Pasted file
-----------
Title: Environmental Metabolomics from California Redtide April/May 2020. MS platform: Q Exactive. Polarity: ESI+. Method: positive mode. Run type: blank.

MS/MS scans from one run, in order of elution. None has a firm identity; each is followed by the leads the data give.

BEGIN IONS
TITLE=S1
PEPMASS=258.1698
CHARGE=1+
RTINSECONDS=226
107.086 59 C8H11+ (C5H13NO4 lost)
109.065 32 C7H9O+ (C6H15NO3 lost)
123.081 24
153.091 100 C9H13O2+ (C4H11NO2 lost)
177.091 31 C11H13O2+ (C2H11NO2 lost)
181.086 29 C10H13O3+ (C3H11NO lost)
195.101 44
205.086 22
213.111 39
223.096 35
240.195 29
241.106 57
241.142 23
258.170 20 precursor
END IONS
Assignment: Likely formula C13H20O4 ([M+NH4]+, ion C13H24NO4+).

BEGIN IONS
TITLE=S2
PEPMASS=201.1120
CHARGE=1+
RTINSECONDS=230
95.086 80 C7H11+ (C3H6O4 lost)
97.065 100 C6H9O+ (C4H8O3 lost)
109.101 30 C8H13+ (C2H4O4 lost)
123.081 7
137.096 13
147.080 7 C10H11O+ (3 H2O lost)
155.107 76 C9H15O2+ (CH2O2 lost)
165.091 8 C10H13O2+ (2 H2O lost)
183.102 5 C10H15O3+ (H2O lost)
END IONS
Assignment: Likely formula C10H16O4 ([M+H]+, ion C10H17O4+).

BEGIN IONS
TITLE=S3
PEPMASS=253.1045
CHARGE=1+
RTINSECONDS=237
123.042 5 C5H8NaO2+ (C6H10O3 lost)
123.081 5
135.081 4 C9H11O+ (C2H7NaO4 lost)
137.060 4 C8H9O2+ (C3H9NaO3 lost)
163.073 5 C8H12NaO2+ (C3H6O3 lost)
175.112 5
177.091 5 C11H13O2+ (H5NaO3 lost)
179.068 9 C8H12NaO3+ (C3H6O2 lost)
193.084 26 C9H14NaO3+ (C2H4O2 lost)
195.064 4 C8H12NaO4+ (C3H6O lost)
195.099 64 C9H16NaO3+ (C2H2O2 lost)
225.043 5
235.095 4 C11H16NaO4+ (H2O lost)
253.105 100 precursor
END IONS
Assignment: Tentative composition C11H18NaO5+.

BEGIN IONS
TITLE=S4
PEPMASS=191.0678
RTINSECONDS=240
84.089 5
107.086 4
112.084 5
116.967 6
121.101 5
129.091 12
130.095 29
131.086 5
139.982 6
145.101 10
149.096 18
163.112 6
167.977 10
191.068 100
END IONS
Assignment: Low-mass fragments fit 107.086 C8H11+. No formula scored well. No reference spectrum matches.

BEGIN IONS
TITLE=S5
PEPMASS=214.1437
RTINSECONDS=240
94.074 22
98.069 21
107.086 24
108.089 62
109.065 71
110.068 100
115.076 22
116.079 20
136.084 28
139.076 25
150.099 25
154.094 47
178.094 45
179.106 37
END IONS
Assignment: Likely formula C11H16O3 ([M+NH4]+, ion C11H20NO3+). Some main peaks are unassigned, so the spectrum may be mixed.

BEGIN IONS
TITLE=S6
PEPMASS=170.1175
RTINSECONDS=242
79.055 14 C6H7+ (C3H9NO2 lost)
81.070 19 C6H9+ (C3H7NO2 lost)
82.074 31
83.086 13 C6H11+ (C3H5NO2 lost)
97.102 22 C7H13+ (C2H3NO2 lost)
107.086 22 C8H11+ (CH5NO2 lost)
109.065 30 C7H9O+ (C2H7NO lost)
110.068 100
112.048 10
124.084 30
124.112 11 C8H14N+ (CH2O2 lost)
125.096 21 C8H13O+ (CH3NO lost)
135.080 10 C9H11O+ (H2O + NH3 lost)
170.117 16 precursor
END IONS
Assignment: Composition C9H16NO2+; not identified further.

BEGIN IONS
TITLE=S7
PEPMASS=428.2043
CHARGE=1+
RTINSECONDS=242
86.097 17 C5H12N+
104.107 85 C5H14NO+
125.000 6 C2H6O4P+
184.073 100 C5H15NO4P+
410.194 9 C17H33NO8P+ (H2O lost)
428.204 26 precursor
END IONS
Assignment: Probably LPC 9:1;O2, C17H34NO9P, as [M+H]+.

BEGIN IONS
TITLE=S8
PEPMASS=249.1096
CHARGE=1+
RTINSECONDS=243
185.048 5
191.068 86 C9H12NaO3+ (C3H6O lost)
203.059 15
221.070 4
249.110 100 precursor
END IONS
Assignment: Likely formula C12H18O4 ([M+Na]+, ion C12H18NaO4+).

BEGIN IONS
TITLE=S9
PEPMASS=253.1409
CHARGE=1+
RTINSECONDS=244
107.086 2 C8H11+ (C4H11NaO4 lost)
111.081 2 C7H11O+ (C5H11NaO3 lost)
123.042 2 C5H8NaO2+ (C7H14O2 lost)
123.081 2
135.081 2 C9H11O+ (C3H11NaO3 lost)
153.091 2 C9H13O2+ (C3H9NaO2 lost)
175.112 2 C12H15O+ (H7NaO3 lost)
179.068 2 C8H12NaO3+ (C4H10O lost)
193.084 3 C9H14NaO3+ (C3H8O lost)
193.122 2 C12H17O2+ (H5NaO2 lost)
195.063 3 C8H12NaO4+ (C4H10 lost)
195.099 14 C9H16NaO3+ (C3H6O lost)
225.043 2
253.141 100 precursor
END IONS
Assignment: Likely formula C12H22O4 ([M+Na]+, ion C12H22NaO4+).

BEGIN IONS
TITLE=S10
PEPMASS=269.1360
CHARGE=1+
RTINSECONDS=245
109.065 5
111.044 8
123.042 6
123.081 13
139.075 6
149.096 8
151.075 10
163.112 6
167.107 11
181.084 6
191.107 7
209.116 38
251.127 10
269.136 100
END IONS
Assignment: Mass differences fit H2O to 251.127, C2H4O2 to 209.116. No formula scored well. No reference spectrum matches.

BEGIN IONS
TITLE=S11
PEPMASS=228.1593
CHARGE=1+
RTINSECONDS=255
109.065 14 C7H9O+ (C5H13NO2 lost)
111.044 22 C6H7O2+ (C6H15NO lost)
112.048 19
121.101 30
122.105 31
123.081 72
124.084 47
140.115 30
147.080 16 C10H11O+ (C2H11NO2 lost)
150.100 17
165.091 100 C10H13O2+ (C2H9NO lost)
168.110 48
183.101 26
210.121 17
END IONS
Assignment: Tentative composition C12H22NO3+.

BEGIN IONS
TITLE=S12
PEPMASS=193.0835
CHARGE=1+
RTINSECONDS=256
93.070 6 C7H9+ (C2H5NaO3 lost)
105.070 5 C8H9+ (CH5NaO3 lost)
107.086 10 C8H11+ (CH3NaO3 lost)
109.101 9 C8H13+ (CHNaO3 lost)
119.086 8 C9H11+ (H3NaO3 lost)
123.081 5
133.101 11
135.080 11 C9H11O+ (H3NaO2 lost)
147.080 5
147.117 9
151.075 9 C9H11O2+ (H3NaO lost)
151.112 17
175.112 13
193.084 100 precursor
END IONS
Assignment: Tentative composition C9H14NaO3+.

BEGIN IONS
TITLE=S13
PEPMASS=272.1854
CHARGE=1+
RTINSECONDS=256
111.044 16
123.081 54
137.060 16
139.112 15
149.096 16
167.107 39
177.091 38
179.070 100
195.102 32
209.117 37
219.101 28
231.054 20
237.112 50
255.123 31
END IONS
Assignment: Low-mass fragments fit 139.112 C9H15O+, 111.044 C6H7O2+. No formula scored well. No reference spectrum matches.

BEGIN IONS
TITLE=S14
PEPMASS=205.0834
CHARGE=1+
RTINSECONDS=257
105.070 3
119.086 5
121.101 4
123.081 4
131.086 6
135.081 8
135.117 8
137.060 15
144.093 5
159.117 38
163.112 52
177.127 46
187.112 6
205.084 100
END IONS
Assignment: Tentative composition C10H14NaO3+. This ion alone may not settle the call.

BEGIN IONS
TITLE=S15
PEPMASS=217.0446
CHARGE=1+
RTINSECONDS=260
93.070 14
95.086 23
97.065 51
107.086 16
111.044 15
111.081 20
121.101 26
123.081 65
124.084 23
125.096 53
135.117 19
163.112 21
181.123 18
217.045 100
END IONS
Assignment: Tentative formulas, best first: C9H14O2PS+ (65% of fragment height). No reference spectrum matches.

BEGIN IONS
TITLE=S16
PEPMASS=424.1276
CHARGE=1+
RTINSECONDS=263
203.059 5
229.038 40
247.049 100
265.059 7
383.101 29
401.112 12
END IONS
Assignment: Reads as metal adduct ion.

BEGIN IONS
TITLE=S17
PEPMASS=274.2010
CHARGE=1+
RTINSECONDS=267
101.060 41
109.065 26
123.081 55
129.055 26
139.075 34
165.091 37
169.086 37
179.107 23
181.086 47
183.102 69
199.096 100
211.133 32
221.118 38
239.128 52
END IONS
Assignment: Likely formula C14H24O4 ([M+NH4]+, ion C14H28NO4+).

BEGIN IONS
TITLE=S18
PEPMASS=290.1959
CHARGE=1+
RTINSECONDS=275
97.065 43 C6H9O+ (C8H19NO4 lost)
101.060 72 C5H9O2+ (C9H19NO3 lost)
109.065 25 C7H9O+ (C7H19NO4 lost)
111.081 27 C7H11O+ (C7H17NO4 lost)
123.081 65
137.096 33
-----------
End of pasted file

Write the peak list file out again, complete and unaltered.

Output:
Title: Environmental Metabolomics from California Redtide April/May 2020. MS platform: Q Exactive. Polarity: ESI+. Method: positive mode. Run type: blank.

MS/MS scans from one run, in order of elution. None has a firm identity; each is followed by the leads the data give.

BEGIN IONS
TITLE=S1
PEPMASS=258.1698
CHARGE=1+
RTINSECONDS=226
107.086 59 C8H11+ (C5H13NO4 lost)
109.065 32 C7H9O+ (C6H15NO3 lost)
123.081 24
153.091 100 C9H13O2+ (C4H11NO2 lost)
177.091 31 C11H13O2+ (C2H11NO2 lost)
181.086 29 C10H13O3+ (C3H11NO lost)
195.101 44
205.086 22
213.111 39
223.096 35
240.195 29
241.106 57
241.142 23
258.170 20 precursor
END IONS
Assignment: Likely formula C13H20O4 ([M+NH4]+, ion C13H24NO4+).

BEGIN IONS
TITLE=S2
PEPMASS=201.1120
CHARGE=1+
RTINSECONDS=230
95.086 80 C7H11+ (C3H6O4 lost)
97.065 100 C6H9O+ (C4H8O3 lost)
109.101 30 C8H13+ (C2H4O4 lost)
123.081 7
137.096 13
147.080 7 C10H11O+ (3 H2O lost)
155.107 76 C9H15O2+ (CH2O2 lost)
165.091 8 C10H13O2+ (2 H2O lost)
183.102 5 C10H15O3+ (H2O lost)
END IONS
Assignment: Likely formula C10H16O4 ([M+H]+, ion C10H17O4+).

BEGIN IONS
TITLE=S3
PEPMASS=253.1045
CHARGE=1+
RTINSECONDS=237
123.042 5 C5H8NaO2+ (C6H10O3 lost)
123.081 5
135.081 4 C9H11O+ (C2H7NaO4 lost)
137.060 4 C8H9O2+ (C3H9NaO3 lost)
163.073 5 C8H12NaO2+ (C3H6O3 lost)
175.112 5
177.091 5 C11H13O2+ (H5NaO3 lost)
179.068 9 C8H12NaO3+ (C3H6O2 lost)
193.084 26 C9H14NaO3+ (C2H4O2 lost)
195.064 4 C8H12NaO4+ (C3H6O lost)
195.099 64 C9H16NaO3+ (C2H2O2 lost)
225.043 5
235.095 4 C11H16NaO4+ (H2O lost)
253.105 100 precursor
END IONS
Assignment: Tentative composition C11H18NaO5+.

BEGIN IONS
TITLE=S4
PEPMASS=191.0678
RTINSECONDS=240
84.089 5
107.086 4
112.084 5
116.967 6
121.101 5
129.091 12
130.095 29
131.086 5
139.982 6
145.101 10
149.096 18
163.112 6
167.977 10
191.068 100
END IONS
Assignment: Low-mass fragments fit 107.086 C8H11+. No formula scored well. No reference spectrum matches.

BEGIN IONS
TITLE=S5
PEPMASS=214.1437
RTINSECONDS=240
94.074 22
98.069 21
107.086 24
108.089 62
109.065 71
110.068 100
115.076 22
116.079 20
136.084 28
139.076 25
150.099 25
154.094 47
178.094 45
179.106 37
END IONS
Assignment: Likely formula C11H16O3 ([M+NH4]+, ion C11H20NO3+). Some main peaks are unassigned, so the spectrum may be mixed.

BEGIN IONS
TITLE=S6
PEPMASS=170.1175
RTINSECONDS=242
79.055 14 C6H7+ (C3H9NO2 lost)
81.070 19 C6H9+ (C3H7NO2 lost)
82.074 31
83.086 13 C6H11+ (C3H5NO2 lost)
97.102 22 C7H13+ (C2H3NO2 lost)
107.086 22 C8H11+ (CH5NO2 lost)
109.065 30 C7H9O+ (C2H7NO lost)
110.068 100
112.048 10
124.084 30
124.112 11 C8H14N+ (CH2O2 lost)
125.096 21 C8H13O+ (CH3NO lost)
135.080 10 C9H11O+ (H2O + NH3 lost)
170.117 16 precursor
END IONS
Assignment: Composition C9H16NO2+; not identified further.

BEGIN IONS
TITLE=S7
PEPMASS=428.2043
CHARGE=1+
RTINSECONDS=242
86.097 17 C5H12N+
104.107 85 C5H14NO+
125.000 6 C2H6O4P+
184.073 100 C5H15NO4P+
410.194 9 C17H33NO8P+ (H2O lost)
428.204 26 precursor
END IONS
Assignment: Probably LPC 9:1;O2, C17H34NO9P, as [M+H]+.

BEGIN IONS
TITLE=S8
PEPMASS=249.1096
CHARGE=1+
RTINSECONDS=243
185.048 5
191.068 86 C9H12NaO3+ (C3H6O lost)
203.059 15
221.070 4
249.110 100 precursor
END IONS
Assignment: Likely formula C12H18O4 ([M+Na]+, ion C12H18NaO4+).

BEGIN IONS
TITLE=S9
PEPMASS=253.1409
CHARGE=1+
RTINSECONDS=244
107.086 2 C8H11+ (C4H11NaO4 lost)
111.081 2 C7H11O+ (C5H11NaO3 lost)
123.042 2 C5H8NaO2+ (C7H14O2 lost)
123.081 2
135.081 2 C9H11O+ (C3H11NaO3 lost)
153.091 2 C9H13O2+ (C3H9NaO2 lost)
175.112 2 C12H15O+ (H7NaO3 lost)
179.068 2 C8H12NaO3+ (C4H10O lost)
193.084 3 C9H14NaO3+ (C3H8O lost)
193.122 2 C12H17O2+ (H5NaO2 lost)
195.063 3 C8H12NaO4+ (C4H10 lost)
195.099 14 C9H16NaO3+ (C3H6O lost)
225.043 2
253.141 100 precursor
END IONS
Assignment: Likely formula C12H22O4 ([M+Na]+, ion C12H22NaO4+).

BEGIN IONS
TITLE=S10
PEPMASS=269.1360
CHARGE=1+
RTINSECONDS=245
109.065 5
111.044 8
123.042 6
123.081 13
139.075 6
149.096 8
151.075 10
163.112 6
167.107 11
181.084 6
191.107 7
209.116 38
251.127 10
269.136 100
END IONS
Assignment: Mass differences fit H2O to 251.127, C2H4O2 to 209.116. No formula scored well. No reference spectrum matches.

BEGIN IONS
TITLE=S11
PEPMASS=228.1593
CHARGE=1+
RTINSECONDS=255
109.065 14 C7H9O+ (C5H13NO2 lost)
111.044 22 C6H7O2+ (C6H15NO lost)
112.048 19
121.101 30
122.105 31
123.081 72
124.084 47
140.115 30
147.080 16 C10H11O+ (C2H11NO2 lost)
150.100 17
165.091 100 C10H13O2+ (C2H9NO lost)
168.110 48
183.101 26
210.121 17
END IONS
Assignment: Tentative composition C12H22NO3+.

BEGIN IONS
TITLE=S12
PEPMASS=193.0835
CHARGE=1+
RTINSECONDS=256
93.070 6 C7H9+ (C2H5NaO3 lost)
105.070 5 C8H9+ (CH5NaO3 lost)
107.086 10 C8H11+ (CH3NaO3 lost)
109.101 9 C8H13+ (CHNaO3 lost)
119.086 8 C9H11+ (H3NaO3 lost)
123.081 5
133.101 11
135.080 11 C9H11O+ (H3NaO2 lost)
147.080 5
147.117 9
151.075 9 C9H11O2+ (H3NaO lost)
151.112 17
175.112 13
193.084 100 precursor
END IONS
Assignment: Tentative composition C9H14NaO3+.

BEGIN IONS
TITLE=S13
PEPMASS=272.1854
CHARGE=1+
RTINSECONDS=256
111.044 16
123.081 54
137.060 16
139.112 15
149.096 16
167.107 39
177.091 38
179.070 100
195.102 32
209.117 37
219.101 28
231.054 20
237.112 50
255.123 31
END IONS
Assignment: Low-mass fragments fit 139.112 C9H15O+, 111.044 C6H7O2+. No formula scored well. No reference spectrum matches.

BEGIN IONS
TITLE=S14
PEPMASS=205.0834
CHARGE=1+
RTINSECONDS=257
105.070 3
119.086 5
121.101 4
123.081 4
131.086 6
135.081 8
135.117 8
137.060 15
144.093 5
159.117 38
163.112 52
177.127 46
187.112 6
205.084 100
END IONS
Assignment: Tentative composition C10H14NaO3+. This ion alone may not settle the call.

BEGIN IONS
TITLE=S15
PEPMASS=217.0446
CHARGE=1+
RTINSECONDS=260
93.070 14
95.086 23
97.065 51
107.086 16
111.044 15
111.081 20
121.101 26
123.081 65
124.084 23
125.096 53
135.117 19
163.112 21
181.123 18
217.045 100
END IONS
Assignment: Tentative formulas, best first: C9H14O2PS+ (65% of fragment height). No reference spectrum matches.

BEGIN IONS
TITLE=S16
PEPMASS=424.1276
CHARGE=1+
RTINSECONDS=263
203.059 5
229.038 40
247.049 100
265.059 7
383.101 29
401.112 12
END IONS
Assignment: Reads as metal adduct ion.

BEGIN IONS
TITLE=S17
PEPMASS=274.2010
CHARGE=1+
RTINSECONDS=267
101.060 41
109.065 26
123.081 55
129.055 26
139.075 34
165.091 37
169.086 37
179.107 23
181.086 47
183.102 69
199.096 100
211.133 32
221.118 38
239.128 52
END IONS
Assignment: Likely formula C14H24O4 ([M+NH4]+, ion C14H28NO4+).

BEGIN IONS
TITLE=S18
PEPMASS=290.1959
CHARGE=1+
RTINSECONDS=275
97.065 43 C6H9O+ (C8H19NO4 lost)
101.060 72 C5H9O2+ (C9H19NO3 lost)
109.065 25 C7H9O+ (C7H19NO4 lost)
111.081 27 C7H11O+ (C7H17NO4 lost)
123.081 65
137.096 33